Parasites, How do you know if your fish has them

By James P. Reilly

Parasites on fish are like fleas on a dog. And when your dog has fleas what does he do? He scratches! And so do your koi! Only with no paws it requires greater imagination! In the hobby we call it flashing. A koi will look around for a ‘handy surface’, move over to it and then in a flash, dash its body along the protruding surface. In a mud pond, flashing in the mud can dislodge an annoying parasite with little or no harm. But in our ponds, this flashing action can do secondary damage to a koi if the object is a rock, an air dome bottom drain or return pipe edge/opening. In fact, the whole dynamic of aeromonas bacterial infection is begun when the protective slime coat and the natural immune agents it contains, is breached and the bare epidermis is exposed to opportunistic bacteria. Flashing is one mechanical activity that damages skin and allows for infection. For this reason, serious koi show hobbyists design their pond very carefully so that no angles, stone edges or protrusions of any kind exist in their ponds.
\r\nStill, koi will do what they do and flashing is a normal groom activity in health koi.

So what is a hobbyist to do?
\r\nWell, one of the most enjoyable parts of the hobby is watching your fish! And this is the ideal time to monitor your fish’s general health. It is during this time that you might begin to see the flashing behavior. Take note of who flashes and how often you see this behavior. Is it one fish or all the fish? Is it casual or is it frantic and obsessive? Are the koi ‘chewing’ yet you have not fed them? Are they shaking their heads ? Are they jumping out of the water and crashing on the surface ( another technique like flashing to dislodge offending parasites).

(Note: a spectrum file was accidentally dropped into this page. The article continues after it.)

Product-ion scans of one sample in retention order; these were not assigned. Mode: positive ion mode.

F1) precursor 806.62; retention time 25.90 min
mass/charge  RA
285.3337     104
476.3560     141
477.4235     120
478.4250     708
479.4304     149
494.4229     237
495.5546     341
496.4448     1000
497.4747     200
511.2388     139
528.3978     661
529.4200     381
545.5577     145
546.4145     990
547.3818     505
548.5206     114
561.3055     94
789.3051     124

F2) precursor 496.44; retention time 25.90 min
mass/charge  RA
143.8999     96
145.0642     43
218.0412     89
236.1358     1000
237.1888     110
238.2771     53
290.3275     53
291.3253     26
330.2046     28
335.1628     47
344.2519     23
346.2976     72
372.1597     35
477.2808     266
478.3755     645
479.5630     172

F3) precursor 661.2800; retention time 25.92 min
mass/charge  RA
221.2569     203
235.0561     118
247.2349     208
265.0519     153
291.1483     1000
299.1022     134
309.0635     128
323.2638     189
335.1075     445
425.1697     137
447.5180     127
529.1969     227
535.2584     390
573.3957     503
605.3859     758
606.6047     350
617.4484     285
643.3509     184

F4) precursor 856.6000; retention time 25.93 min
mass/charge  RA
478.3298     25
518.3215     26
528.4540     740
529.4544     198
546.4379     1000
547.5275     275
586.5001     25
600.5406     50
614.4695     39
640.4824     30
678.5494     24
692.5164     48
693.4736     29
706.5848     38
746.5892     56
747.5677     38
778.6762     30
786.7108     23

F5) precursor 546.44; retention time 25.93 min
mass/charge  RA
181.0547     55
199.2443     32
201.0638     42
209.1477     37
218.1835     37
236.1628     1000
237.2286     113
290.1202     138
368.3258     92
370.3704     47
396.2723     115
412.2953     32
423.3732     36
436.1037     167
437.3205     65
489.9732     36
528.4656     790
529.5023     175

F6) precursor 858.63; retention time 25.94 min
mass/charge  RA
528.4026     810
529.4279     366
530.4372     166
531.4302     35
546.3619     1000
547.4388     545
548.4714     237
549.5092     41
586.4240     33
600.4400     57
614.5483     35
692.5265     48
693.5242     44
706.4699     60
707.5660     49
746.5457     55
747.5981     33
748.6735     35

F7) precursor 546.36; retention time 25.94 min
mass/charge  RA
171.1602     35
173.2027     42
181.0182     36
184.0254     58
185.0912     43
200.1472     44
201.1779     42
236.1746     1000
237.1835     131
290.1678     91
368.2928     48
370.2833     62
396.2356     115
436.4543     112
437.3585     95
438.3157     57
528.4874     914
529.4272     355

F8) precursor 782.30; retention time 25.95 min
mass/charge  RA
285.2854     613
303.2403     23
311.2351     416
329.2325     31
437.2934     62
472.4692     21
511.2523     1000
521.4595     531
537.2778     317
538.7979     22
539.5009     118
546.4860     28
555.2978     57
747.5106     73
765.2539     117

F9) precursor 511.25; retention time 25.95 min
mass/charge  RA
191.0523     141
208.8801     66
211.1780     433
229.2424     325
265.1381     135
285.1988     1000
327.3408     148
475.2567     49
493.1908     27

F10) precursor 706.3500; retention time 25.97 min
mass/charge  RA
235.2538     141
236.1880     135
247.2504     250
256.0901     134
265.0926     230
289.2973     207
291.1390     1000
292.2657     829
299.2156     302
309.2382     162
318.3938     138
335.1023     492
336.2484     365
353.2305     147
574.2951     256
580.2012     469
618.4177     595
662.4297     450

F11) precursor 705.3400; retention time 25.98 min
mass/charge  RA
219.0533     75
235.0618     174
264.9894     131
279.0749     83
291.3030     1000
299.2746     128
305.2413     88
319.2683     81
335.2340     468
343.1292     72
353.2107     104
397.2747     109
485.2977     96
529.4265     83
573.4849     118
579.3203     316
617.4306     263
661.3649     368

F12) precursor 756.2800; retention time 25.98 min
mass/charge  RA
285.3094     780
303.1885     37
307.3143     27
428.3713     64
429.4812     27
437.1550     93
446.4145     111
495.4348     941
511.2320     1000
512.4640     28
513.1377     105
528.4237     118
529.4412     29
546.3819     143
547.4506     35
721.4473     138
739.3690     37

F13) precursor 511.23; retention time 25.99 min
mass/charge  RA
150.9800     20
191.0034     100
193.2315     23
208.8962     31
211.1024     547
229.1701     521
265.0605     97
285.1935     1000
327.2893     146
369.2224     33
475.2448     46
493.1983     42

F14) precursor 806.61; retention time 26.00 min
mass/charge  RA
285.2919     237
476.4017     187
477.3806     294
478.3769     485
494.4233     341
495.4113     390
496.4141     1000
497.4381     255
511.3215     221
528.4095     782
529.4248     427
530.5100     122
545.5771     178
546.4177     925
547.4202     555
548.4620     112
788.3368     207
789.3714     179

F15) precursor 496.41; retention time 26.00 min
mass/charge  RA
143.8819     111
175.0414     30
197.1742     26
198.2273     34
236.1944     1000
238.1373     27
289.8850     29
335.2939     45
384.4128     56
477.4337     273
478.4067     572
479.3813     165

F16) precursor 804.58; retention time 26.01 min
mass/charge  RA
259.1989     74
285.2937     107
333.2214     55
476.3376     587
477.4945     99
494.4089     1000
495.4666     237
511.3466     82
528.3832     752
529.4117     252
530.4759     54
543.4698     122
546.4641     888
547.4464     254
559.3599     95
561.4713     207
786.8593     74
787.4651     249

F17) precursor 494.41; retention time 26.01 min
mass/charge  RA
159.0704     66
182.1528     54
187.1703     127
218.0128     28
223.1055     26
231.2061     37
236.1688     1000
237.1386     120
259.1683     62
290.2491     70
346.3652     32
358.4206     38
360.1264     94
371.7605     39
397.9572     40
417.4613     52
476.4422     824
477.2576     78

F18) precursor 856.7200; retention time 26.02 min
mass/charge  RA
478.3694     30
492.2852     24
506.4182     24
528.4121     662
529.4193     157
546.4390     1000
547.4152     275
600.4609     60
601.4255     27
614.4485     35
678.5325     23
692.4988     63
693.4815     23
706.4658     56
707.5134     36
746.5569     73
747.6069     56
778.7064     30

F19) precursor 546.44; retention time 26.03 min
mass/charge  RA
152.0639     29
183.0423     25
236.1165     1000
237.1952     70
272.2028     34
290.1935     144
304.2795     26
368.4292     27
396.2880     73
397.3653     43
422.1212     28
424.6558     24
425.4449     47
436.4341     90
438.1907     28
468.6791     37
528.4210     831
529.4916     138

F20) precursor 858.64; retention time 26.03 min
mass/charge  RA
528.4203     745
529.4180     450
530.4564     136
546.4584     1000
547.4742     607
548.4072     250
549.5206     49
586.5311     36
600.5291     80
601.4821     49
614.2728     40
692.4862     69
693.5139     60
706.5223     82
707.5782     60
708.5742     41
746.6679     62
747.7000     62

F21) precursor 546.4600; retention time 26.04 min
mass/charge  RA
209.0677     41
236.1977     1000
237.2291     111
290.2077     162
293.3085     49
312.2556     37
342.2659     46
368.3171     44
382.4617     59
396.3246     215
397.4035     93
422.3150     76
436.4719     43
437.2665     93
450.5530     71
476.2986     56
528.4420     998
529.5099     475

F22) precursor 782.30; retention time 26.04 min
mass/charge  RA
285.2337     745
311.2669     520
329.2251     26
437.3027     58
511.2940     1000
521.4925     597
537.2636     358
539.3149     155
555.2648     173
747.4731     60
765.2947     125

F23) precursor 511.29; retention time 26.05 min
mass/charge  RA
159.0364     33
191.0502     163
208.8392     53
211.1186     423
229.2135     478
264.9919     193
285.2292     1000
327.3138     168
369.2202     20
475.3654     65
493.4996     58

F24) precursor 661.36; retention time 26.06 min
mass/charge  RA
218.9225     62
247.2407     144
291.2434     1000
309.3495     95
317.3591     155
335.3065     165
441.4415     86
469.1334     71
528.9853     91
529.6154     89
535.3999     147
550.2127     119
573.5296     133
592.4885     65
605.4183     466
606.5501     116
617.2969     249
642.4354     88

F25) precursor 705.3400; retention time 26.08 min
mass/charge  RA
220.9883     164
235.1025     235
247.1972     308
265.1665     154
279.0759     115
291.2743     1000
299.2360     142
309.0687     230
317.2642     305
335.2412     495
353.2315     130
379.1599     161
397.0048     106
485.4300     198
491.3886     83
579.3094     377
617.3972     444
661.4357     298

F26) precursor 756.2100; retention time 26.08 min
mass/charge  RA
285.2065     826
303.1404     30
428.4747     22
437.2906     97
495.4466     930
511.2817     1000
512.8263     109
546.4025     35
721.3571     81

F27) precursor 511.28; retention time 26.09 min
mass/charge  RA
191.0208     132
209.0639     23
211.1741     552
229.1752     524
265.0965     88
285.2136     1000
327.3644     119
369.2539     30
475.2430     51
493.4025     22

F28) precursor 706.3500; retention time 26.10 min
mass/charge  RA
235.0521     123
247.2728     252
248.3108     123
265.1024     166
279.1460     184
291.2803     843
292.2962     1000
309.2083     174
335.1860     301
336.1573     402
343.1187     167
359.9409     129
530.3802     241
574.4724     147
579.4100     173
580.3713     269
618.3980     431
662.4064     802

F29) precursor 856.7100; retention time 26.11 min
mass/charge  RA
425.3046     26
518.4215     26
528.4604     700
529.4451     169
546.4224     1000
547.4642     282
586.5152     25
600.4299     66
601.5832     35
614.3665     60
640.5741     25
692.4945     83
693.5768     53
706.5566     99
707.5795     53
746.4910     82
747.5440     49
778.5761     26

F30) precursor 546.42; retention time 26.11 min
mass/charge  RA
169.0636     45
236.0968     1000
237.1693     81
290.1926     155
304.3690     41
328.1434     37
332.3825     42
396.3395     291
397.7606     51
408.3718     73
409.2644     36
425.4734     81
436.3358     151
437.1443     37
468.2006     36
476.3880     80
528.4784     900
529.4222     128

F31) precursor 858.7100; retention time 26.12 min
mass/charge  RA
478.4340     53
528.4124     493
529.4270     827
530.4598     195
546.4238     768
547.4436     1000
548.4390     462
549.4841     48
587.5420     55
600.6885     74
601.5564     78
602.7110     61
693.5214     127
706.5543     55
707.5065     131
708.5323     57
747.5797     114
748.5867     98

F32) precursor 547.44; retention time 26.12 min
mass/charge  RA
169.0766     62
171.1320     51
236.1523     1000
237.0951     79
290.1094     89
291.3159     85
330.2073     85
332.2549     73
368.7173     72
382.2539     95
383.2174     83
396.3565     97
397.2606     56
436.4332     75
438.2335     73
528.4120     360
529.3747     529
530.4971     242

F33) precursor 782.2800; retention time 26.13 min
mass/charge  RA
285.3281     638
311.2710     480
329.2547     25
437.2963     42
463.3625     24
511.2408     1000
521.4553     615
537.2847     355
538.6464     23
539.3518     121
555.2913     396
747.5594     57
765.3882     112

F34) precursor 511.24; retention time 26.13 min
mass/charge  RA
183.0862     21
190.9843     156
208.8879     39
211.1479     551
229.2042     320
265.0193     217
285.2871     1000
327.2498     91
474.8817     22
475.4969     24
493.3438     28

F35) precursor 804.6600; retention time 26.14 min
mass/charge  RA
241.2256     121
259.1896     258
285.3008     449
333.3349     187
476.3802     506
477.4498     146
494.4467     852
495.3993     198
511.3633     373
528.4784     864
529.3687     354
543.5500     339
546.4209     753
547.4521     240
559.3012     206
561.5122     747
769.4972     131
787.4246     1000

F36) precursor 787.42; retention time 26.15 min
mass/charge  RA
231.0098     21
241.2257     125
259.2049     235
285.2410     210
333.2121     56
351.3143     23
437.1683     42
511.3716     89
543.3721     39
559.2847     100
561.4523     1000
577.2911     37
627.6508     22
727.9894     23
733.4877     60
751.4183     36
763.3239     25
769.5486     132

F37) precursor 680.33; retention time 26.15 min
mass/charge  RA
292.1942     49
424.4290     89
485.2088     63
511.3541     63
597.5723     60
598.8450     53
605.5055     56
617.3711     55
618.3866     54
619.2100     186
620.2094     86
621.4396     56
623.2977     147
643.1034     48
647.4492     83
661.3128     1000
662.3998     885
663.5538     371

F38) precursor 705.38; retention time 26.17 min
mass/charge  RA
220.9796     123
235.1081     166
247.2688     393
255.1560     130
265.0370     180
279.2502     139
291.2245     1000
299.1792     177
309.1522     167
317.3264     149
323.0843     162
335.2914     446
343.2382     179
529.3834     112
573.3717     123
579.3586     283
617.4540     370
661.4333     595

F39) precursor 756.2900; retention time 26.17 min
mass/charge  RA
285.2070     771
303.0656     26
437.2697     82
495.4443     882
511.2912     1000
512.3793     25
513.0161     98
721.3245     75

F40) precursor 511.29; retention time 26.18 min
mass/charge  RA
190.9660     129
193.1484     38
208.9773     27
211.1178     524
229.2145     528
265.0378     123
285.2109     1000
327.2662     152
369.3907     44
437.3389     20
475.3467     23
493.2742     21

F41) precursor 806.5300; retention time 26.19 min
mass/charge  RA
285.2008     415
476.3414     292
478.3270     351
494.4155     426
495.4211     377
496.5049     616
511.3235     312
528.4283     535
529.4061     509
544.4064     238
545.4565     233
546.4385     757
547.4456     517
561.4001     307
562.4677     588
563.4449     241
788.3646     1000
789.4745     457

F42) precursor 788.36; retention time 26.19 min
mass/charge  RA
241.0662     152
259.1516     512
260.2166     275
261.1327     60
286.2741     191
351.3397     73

\r\nWhat action should a hobbyist take?
\r\nWell first of all, Don’t panic! First test your water. You want to make sure there is no ammonia and that your pH has not shifted. Has it rained recently? Rain will change pH. Has anyone sprayed yard chemicals ? Have you recently done a water change? Do you use a carbon or resin filter on your tap water outlet? ( it’s a good idea). If these tests all read normal and no rain or roof run off or sprays are a possibility then move to step 2-

Step 2: you need to net some of the fish that are flashing and have a fellow koi club member help you take a sample of the fish’s slime coat to examine under a microscope. Its really very easy once you do it a time or two. You will need :
\r\n* a microscope ( nothing fancy just a basic microscope)
\r\n* a box of microscope glass slides
\r\n* a box of plastic lens covers.

Parasites tend to congregate on certain areas on the body based on the species. Universal areas for all parasites tend to be along the side of the body, on and along the shoulder, in the pec areas, top of the head and the tail tube area. So you want to run the plastic cover slip edge or the glass slide itself ( edge) over the fish’s body as if you were ‘shaving’ the fish. You want to ‘shave’ an inch or so of surface. This will collect a thin layer of slime coat and trap the parasites within that mucous sample.
\r\nNow take the cover slip or slide and transfer/spread the slime sample across the glass slide. Add a drop of water and a new cover slip and you are ready to examine the slide under the scope.
\r\nAfter placing the slide on the stage of the microscope, adjust the light so that you can see the details of the sample. DO NOT have the light too bright as the parasites are thin walled creatures and the bright light will burn right though the transparent protozoa and make then invisible to your eyes. After a short while you will get good at this. It’s not a bad idea to order a few premount slides of micro organisms when you order your slides from the mail order company ( Carolina biological supply is a good one) . This way you can get some practice before you try the real thing.
\r\nOf all the parasites in the world, you will only really be interested in identifying about six species. They are skin and gill flukes, Ich, Costia, Chilodonella and Trichodina. The other two common offenders are actually visible without the need for the microscope and they are , lernaea or anchor worms and Argulus or fish lice. There are others, both microscopic and macro, but in the vast majority of cases, you will be dealing with just the six ‘minies’ I mentioned. I’d recommend the reader get a copy of Dr Nicholas Saint-Erne DVM’s book Advanced Ki Care for Veterinarians and Professional Koi Keepers , for better identification of these parasites.